Plus - Letter to the editor

Monks should leave politics to the politicians

It is encouraging and heartening to hear that the Ven. Uduwe Dhammaloka Thera, at present a Member of Parliament, has decided to quit Parliament and devote his time to Dharma Deshana (the teaching and preaching of Buddhism).

All monks, whether in Parliament or not, should renounce politics. The Chief Incumbent of the Bellanwila Rajamaha Viharaya has said that “it is a matter of serious concern that many Buddhist monks are engaged in politics, against the wishes of the laymen”.

Buddhist monks going on pindapatha: A rare sight today

He calls on monks “to get back to the Aramayas and Temples and preach Buddhism”. He says Buddhist monks should “look after people’s spiritual needs”, and that they should “disrobe if they want to continue in politics and spew hatred and cause division”.

There was a time, years ago, when Buddhist monks were seen in public only when they went out collecting alms in a bowl (“pindapatha”) to take back to their respective Aramayas and Temples.

They would be seen again only the next day, when they went out once again in search of alms. Of course, you also saw monks attending funerals and seeking medical treatment, and so on. But by and large Buddhist monks stayed confined to the temples, spending most of their time in religious pursuits and living according to the Buddha Dhamma.

Buddhist monks also shaved their heads as a sign of humility and piety. Today’s Buddhist monks, on the other hand, do not demonstrate the same humility or piety. Some have short-cropped heads, wear stubble on their faces, and even sport slight moustaches.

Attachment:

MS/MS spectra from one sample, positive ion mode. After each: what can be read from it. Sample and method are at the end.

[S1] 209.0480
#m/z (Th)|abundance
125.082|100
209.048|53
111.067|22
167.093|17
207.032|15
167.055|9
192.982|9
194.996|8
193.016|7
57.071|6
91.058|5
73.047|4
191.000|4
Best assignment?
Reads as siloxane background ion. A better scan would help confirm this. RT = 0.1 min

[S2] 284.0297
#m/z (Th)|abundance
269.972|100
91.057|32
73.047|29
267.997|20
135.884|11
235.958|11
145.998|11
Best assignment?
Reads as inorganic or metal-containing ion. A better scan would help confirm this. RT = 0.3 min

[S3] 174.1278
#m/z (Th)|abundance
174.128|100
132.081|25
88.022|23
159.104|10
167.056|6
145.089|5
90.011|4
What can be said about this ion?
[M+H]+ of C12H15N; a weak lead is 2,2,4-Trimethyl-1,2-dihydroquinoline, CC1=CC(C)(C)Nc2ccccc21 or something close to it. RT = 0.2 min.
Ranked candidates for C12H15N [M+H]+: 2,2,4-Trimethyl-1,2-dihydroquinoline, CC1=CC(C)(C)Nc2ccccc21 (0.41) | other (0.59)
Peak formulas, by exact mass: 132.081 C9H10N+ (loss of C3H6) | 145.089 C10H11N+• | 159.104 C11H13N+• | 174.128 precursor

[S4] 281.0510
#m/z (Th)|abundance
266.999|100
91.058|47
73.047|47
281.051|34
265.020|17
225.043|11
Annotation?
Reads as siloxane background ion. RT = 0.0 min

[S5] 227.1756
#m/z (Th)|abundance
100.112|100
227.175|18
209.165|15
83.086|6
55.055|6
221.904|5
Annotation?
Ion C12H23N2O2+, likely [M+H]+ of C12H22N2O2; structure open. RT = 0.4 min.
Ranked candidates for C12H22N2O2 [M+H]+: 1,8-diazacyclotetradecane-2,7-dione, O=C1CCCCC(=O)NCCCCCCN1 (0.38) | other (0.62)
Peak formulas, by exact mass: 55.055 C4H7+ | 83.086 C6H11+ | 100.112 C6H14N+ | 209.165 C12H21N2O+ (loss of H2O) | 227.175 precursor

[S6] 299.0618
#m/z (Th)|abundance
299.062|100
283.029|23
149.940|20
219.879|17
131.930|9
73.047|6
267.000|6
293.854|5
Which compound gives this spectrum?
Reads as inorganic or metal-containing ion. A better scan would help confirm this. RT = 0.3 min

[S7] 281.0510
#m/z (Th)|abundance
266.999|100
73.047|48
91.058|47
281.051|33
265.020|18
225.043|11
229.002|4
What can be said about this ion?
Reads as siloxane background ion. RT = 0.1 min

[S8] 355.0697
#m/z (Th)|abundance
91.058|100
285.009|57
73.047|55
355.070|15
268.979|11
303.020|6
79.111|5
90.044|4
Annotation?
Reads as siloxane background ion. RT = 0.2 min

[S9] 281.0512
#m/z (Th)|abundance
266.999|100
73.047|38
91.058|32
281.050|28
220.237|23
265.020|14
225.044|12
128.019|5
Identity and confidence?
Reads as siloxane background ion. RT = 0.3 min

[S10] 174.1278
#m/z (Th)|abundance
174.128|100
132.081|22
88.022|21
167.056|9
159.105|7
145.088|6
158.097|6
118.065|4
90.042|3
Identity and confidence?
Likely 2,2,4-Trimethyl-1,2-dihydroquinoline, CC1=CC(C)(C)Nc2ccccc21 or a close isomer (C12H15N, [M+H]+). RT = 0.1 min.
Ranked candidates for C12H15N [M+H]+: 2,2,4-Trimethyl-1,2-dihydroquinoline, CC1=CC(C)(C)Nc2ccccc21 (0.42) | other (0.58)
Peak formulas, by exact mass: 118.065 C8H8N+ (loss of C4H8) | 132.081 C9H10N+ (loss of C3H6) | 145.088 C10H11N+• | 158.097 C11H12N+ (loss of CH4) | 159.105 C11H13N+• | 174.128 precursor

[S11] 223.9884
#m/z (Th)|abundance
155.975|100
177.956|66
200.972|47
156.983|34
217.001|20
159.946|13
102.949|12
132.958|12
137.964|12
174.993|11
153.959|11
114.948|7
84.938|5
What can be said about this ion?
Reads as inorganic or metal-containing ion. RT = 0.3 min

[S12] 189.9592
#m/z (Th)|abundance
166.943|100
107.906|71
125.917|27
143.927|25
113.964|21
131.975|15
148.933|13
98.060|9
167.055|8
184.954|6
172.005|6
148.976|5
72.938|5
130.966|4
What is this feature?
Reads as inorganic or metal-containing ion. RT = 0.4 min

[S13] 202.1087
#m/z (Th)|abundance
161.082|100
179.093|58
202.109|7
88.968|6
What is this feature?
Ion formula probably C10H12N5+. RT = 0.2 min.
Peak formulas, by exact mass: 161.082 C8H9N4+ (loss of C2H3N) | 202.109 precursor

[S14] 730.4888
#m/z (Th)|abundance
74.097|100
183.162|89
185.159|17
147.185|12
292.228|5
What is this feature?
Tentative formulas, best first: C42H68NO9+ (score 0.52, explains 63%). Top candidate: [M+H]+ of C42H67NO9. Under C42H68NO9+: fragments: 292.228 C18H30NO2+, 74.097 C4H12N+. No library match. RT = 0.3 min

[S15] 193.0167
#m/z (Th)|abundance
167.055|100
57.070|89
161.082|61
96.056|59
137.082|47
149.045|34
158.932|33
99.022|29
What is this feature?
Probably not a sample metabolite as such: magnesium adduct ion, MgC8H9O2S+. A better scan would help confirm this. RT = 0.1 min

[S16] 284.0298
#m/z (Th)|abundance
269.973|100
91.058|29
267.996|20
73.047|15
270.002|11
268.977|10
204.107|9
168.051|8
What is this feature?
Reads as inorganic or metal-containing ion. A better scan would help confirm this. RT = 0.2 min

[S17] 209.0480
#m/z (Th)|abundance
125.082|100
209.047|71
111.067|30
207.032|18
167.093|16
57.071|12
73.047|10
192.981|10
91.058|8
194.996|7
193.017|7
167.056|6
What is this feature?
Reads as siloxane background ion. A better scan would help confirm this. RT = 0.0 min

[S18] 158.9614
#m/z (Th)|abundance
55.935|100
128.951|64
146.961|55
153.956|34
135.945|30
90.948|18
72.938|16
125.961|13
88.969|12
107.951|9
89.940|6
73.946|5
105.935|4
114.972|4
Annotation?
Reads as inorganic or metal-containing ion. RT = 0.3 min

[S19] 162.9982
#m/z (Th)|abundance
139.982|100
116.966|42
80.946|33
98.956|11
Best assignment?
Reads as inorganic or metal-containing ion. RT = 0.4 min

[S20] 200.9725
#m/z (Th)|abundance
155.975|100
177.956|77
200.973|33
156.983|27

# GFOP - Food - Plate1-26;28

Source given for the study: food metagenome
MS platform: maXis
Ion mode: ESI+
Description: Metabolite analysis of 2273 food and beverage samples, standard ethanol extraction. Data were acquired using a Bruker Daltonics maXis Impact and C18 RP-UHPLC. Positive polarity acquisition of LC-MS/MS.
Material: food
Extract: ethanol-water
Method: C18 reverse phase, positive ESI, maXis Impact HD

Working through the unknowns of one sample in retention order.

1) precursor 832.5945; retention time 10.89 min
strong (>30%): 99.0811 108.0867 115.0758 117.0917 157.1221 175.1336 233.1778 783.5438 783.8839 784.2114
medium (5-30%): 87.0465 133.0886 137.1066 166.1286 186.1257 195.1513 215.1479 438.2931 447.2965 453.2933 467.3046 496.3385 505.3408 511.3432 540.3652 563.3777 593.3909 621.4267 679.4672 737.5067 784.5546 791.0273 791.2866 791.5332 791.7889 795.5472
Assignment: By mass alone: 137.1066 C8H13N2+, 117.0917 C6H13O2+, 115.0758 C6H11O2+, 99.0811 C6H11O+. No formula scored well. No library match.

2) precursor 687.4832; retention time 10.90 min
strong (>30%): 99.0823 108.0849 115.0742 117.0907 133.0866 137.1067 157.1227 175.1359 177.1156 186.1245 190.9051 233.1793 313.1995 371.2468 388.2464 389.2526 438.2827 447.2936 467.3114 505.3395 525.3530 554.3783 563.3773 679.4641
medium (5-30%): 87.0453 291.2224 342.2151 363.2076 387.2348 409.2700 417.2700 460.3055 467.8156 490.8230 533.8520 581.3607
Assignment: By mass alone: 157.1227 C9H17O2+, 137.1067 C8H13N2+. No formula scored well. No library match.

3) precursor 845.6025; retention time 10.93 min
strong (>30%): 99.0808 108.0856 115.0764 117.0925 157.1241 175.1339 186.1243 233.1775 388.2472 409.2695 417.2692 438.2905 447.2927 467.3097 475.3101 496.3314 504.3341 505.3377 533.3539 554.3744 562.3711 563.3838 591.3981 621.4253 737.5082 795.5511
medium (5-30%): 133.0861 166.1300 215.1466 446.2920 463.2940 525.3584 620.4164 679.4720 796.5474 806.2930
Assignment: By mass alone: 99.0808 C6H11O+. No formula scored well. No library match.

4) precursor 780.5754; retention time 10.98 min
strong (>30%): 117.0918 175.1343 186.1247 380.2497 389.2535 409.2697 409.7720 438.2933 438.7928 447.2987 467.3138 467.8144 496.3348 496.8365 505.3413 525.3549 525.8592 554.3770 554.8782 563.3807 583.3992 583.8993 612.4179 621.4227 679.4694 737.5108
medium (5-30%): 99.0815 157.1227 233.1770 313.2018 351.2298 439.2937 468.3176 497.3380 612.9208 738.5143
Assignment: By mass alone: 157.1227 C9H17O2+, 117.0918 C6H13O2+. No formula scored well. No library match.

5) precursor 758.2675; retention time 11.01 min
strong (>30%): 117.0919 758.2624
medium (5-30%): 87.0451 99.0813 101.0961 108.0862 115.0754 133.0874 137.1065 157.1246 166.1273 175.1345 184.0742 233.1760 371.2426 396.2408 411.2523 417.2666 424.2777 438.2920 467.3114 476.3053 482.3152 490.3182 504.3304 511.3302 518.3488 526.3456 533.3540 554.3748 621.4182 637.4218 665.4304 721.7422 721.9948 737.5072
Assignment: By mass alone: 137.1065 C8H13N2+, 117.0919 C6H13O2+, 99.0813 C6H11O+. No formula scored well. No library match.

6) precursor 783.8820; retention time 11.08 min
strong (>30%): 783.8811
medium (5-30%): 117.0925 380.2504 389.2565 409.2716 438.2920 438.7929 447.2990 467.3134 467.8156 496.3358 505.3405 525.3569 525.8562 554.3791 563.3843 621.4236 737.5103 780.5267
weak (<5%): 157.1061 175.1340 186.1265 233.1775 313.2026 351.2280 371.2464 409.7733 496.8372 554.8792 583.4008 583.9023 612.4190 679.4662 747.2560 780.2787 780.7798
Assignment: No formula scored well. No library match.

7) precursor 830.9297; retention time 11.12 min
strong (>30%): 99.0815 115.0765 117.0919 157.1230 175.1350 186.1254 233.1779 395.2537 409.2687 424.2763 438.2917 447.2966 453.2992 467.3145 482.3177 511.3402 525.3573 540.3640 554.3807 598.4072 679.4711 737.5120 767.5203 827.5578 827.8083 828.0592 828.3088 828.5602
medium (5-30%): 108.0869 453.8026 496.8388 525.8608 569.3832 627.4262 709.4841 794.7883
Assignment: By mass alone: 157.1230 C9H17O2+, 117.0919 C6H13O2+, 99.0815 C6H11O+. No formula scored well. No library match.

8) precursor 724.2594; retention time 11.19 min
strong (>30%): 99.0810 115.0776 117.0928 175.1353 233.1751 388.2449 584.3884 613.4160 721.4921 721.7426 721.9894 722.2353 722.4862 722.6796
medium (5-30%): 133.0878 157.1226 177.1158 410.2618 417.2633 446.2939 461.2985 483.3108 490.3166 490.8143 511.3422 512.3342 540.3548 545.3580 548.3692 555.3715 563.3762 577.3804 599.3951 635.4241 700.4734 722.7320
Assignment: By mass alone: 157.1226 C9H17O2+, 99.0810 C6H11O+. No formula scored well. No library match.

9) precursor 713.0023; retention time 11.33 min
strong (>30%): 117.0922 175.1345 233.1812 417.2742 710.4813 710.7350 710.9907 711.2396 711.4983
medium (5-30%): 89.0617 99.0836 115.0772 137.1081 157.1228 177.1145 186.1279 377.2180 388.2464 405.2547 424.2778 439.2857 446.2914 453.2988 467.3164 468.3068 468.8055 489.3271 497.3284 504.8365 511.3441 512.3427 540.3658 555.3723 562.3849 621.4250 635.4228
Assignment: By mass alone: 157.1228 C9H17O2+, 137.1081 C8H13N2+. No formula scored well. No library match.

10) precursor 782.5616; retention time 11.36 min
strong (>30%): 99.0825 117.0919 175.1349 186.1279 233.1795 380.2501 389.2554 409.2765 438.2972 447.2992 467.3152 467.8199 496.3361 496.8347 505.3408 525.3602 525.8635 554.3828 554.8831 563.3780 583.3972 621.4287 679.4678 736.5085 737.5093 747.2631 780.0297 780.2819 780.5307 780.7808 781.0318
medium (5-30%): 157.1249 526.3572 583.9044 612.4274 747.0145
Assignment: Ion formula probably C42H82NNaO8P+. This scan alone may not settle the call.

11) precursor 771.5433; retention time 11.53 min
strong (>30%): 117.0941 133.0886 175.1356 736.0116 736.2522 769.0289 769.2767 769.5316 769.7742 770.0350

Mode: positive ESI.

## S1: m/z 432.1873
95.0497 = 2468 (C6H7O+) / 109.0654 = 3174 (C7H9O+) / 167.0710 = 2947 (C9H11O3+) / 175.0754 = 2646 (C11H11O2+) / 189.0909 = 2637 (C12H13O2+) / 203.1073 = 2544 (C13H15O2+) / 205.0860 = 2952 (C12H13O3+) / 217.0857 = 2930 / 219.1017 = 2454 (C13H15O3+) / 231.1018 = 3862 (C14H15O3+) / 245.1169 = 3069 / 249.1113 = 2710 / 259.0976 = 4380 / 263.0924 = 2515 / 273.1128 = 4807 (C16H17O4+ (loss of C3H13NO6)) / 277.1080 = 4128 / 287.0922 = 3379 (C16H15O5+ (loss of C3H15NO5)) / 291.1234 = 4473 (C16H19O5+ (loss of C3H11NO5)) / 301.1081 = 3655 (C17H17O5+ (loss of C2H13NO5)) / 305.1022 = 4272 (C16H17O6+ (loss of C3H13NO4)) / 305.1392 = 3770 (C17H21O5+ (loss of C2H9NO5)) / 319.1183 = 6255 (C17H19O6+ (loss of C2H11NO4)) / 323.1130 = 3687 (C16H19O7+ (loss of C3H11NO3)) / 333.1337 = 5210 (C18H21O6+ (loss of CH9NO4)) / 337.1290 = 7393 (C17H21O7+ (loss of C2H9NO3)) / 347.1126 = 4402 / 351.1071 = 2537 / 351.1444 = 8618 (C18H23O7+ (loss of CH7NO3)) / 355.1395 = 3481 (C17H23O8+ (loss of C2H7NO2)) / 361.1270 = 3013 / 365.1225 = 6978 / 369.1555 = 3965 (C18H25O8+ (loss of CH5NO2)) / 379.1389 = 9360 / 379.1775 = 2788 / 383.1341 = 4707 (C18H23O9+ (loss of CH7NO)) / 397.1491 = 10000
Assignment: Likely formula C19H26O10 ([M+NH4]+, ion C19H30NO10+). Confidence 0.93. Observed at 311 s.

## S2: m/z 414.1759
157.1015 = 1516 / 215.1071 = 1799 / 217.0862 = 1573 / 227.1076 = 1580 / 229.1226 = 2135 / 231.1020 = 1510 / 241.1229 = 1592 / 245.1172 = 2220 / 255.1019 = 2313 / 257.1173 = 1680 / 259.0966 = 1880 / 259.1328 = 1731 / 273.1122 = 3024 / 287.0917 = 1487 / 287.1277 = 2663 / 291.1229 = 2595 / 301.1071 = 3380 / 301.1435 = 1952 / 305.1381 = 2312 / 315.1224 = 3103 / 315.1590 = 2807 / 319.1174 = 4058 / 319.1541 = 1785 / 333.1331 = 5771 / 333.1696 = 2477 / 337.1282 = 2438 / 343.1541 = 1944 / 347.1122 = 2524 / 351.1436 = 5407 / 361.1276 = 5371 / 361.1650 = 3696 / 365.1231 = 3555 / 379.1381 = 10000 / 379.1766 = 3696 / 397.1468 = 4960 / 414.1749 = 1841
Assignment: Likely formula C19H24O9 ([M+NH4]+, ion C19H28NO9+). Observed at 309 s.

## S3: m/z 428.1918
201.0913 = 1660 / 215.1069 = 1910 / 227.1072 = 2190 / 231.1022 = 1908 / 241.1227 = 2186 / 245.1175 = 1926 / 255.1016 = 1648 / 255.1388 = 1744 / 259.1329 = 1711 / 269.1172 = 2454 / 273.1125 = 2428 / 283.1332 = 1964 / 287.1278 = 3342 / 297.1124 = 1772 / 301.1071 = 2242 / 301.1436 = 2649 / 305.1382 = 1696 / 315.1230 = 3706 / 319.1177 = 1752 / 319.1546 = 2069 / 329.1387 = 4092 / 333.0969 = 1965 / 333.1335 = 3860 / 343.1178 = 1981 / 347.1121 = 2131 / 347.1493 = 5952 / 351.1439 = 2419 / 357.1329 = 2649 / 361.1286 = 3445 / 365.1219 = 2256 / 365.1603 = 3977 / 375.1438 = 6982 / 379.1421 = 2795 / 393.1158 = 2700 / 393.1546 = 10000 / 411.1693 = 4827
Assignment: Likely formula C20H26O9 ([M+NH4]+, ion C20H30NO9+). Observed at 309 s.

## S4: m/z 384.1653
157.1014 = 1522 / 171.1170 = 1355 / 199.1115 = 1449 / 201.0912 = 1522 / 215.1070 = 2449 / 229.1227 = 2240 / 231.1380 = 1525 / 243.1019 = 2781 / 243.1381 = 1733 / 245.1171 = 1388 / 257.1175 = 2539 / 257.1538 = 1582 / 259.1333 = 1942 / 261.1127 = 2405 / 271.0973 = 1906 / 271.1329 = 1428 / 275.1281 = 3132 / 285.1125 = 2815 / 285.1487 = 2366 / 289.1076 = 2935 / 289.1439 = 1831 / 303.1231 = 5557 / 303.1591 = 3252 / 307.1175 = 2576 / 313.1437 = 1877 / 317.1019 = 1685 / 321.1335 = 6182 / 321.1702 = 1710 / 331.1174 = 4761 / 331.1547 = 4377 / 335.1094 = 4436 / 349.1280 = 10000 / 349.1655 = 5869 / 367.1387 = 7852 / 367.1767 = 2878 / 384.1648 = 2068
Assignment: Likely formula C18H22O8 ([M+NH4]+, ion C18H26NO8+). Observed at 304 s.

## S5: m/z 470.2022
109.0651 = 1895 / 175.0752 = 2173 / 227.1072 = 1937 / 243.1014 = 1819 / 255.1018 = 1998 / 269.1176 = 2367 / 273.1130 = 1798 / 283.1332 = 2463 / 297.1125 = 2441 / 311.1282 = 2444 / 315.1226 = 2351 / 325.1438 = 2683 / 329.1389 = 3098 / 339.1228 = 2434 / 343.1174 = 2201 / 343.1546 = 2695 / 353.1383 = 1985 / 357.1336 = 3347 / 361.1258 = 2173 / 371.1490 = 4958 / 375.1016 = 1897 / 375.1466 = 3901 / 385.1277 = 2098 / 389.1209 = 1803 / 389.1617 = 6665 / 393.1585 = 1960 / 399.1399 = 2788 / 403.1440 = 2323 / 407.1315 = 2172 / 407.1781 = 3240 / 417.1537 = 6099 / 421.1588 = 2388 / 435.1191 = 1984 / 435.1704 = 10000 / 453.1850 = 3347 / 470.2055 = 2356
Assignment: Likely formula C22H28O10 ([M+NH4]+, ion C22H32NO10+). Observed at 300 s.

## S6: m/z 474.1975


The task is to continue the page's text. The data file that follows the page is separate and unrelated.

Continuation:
Some have sold their Benz car permits and taken the cash. Others are steeped in politics. They appear at political functions and participate in rallies, satyagrahas, and “fasts unto death”. To cap it all, one monk is President of the Sri Lanka Nurses’ Union.

And why are the Venerable Mahanayake Theras silent on this matter? The highest levels of the Buddhist clergy have failed in their duty to censure monks who get involved in politics and who do not go about their real duty, which is to preach the Lord Buddha’s teachings on “maithree” (loving kindness) and observe “vinaya” (code of conduct for monks).

All our politicians should take the blame for this sorry state of affairs. The Mahanayakes, Sangha Sabhas and Buddhist organisations should ensure that Buddhist monks are barred from taking part in politics. Buddhist monks should devote their time to religious pursuits and leave politics to the politicians.

Alternatively, the government should, in the best interests of all Buddhists in this country, enact legislation to ban monks from politics.

Perhaps our President, who has scored a landslide victory with the Buddhists who support him, will give this matter his serious consideration.

Concerned, Dehiwala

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